The Atlantic Coast Conference was formed in 1953 when seven teams left the 17-member Southern Conference. The original members were: Clemson, Duke, Maryland, North Carolina State, South Carolina and Wake Forest, with Virginia close behind them.
Like its parent conference, the ACC holds a tournament to decide the conference championship and, until recently, only the winner went to the NCAA tournament, which decides the national title.
For years, many felt that this procedure put the ACC teams at a disadvantage because the best team might get knocked off in the conference meet, as South Carolina did in 1970. Two years after that disappointment, South Carolina left the ACC; it was replaced in 1978 by Georgia Tech.
The tournament also left the winner physically and emotionally exhausted -- in a hole when playing champions from other conferences that didn't hold tournaments.
Still, in 1974, N.C. State won the national championship after taking the ACC title in a final, overtime game against Maryland -- one of the finest college-basketball games ever played.
Today, the tournament determines favored seeding rather than the only bid. Last year, the ACC sent four teams to the NCAA tourney, and North Carolina brought back the national title, narrowly beating Georgetown.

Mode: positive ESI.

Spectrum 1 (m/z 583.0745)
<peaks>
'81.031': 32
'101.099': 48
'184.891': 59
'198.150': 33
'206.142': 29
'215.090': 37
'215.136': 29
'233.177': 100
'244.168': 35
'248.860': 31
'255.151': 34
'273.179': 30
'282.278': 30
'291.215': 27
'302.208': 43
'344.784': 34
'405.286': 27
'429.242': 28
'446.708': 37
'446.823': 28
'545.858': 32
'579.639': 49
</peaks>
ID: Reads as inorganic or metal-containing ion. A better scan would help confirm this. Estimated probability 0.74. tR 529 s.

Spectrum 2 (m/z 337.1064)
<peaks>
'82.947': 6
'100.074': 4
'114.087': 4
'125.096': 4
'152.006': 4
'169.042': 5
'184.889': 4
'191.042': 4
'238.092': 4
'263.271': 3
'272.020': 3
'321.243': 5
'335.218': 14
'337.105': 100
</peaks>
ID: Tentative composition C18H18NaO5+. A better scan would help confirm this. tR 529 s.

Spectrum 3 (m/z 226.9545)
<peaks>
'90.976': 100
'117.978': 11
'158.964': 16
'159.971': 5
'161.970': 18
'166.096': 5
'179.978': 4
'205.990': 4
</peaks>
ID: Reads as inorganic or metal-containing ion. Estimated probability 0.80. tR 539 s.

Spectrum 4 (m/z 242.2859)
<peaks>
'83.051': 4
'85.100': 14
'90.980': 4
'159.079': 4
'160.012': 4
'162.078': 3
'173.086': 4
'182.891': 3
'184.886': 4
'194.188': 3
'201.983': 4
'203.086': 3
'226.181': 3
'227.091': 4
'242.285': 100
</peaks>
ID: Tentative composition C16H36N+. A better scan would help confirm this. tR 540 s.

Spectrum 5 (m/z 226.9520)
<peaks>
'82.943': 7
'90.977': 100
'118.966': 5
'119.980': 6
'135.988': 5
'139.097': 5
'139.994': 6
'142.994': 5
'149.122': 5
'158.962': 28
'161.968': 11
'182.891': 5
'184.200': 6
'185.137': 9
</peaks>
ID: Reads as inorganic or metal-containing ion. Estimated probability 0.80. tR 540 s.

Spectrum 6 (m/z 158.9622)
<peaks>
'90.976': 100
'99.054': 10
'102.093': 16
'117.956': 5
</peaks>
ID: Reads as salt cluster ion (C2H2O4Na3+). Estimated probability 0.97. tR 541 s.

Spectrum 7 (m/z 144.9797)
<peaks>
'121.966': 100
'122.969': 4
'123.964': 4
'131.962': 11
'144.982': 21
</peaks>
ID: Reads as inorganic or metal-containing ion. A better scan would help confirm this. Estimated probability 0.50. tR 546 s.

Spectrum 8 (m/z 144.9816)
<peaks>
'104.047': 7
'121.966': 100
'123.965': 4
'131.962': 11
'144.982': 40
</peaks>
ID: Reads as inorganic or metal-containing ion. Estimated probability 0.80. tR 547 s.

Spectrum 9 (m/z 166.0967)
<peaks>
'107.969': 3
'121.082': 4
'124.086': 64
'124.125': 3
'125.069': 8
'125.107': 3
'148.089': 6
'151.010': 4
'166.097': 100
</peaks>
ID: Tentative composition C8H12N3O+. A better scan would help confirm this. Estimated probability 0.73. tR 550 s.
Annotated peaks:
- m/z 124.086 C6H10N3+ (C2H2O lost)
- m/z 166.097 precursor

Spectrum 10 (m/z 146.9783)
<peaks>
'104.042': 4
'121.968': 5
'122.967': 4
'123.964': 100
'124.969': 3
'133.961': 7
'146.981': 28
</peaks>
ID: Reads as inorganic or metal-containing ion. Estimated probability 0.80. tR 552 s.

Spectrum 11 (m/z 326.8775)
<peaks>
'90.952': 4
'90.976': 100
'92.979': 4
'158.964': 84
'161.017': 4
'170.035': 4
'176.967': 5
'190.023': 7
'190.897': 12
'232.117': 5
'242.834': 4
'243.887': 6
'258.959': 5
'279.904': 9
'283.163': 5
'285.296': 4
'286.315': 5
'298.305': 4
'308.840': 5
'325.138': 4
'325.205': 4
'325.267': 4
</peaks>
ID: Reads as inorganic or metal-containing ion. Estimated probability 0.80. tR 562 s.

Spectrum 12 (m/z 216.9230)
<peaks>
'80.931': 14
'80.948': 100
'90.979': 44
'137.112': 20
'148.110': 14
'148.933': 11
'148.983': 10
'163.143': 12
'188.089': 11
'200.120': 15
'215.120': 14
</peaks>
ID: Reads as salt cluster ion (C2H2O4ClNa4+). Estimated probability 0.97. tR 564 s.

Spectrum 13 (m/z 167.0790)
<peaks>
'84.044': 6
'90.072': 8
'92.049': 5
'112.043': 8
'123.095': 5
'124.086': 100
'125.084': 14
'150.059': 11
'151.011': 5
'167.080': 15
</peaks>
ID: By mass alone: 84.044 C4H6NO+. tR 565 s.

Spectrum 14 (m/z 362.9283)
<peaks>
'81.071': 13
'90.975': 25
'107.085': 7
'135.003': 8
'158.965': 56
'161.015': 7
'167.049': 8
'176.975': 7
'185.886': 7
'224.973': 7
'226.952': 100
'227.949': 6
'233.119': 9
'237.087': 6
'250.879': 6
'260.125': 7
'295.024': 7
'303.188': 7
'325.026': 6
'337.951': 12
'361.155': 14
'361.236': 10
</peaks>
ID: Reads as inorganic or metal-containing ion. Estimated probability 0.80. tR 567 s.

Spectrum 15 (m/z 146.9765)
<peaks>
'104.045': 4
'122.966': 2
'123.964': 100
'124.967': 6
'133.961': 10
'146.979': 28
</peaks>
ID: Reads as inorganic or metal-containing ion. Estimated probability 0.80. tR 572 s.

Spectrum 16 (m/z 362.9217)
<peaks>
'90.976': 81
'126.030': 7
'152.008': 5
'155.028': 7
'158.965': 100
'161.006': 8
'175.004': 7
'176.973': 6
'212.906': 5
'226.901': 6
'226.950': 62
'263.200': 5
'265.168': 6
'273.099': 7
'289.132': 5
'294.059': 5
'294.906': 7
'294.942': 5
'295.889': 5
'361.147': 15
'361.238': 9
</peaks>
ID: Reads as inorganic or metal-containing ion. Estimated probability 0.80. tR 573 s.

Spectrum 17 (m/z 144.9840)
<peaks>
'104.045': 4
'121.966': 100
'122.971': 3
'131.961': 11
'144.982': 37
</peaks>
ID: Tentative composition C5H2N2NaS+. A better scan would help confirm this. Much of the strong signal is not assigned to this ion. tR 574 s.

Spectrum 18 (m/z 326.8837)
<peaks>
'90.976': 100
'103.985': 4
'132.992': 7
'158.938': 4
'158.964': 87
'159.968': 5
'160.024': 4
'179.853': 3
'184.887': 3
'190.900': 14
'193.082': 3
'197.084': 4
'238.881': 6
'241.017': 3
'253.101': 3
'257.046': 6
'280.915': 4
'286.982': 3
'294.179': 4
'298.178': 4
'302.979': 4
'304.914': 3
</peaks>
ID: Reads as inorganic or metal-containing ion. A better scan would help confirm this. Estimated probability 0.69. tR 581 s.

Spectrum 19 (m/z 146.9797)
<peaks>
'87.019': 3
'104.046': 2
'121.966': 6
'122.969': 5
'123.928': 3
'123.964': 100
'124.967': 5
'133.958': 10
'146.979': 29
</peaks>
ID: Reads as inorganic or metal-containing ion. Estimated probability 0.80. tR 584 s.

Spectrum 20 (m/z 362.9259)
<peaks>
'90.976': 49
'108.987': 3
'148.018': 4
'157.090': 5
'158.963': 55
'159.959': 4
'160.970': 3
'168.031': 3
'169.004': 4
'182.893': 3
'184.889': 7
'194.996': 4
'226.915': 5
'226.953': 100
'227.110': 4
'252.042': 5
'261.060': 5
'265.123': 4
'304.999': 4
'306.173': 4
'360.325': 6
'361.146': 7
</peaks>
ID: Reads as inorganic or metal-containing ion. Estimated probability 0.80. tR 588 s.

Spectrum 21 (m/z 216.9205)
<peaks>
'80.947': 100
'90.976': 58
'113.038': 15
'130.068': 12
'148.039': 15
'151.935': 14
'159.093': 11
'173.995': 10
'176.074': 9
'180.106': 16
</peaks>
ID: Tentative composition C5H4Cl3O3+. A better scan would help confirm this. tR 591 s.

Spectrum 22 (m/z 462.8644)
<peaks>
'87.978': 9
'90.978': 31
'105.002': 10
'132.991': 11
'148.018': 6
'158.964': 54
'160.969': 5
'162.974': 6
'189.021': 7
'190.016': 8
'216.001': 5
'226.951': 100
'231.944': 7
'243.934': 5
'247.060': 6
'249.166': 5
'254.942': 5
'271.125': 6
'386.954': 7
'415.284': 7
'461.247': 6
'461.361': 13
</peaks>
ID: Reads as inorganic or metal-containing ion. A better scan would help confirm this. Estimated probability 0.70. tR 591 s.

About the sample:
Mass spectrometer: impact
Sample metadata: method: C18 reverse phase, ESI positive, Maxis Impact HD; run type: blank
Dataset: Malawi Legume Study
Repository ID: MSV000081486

The tournament has become both a sports and a social occasion for ACC fans. "Most people who attend come prepared to stay the weekend no matter how their team fares," the ACC's Skeeter Francis says.
"If they leave, they usually find some informal way of passing on tickets."
Francis says the ACC offered to buy back losers' tickets in 1968 so they could be resold to the fans of the final two teams. The league got 38 tickets back. "After that," Francis said, "we just decided to leave it alone."
This year, each school was alloted 1,900 tickets.
The North Carolina Tar Heels, who will be at least an even favorite to win the 1983 tournament, have won it 10 times. Virginia's Cavaliers, the other even favorite, has won once, as has Maryland. But then, upsets are a tournament tradition.
Another ACC tradition is to support the winner when it goes on to the NCAA: "It's a very competitive conference," Ken Haines says, "but once a particular school follows into non-conference play, all the others will support them. They will even chant ACC. Now that's a conference."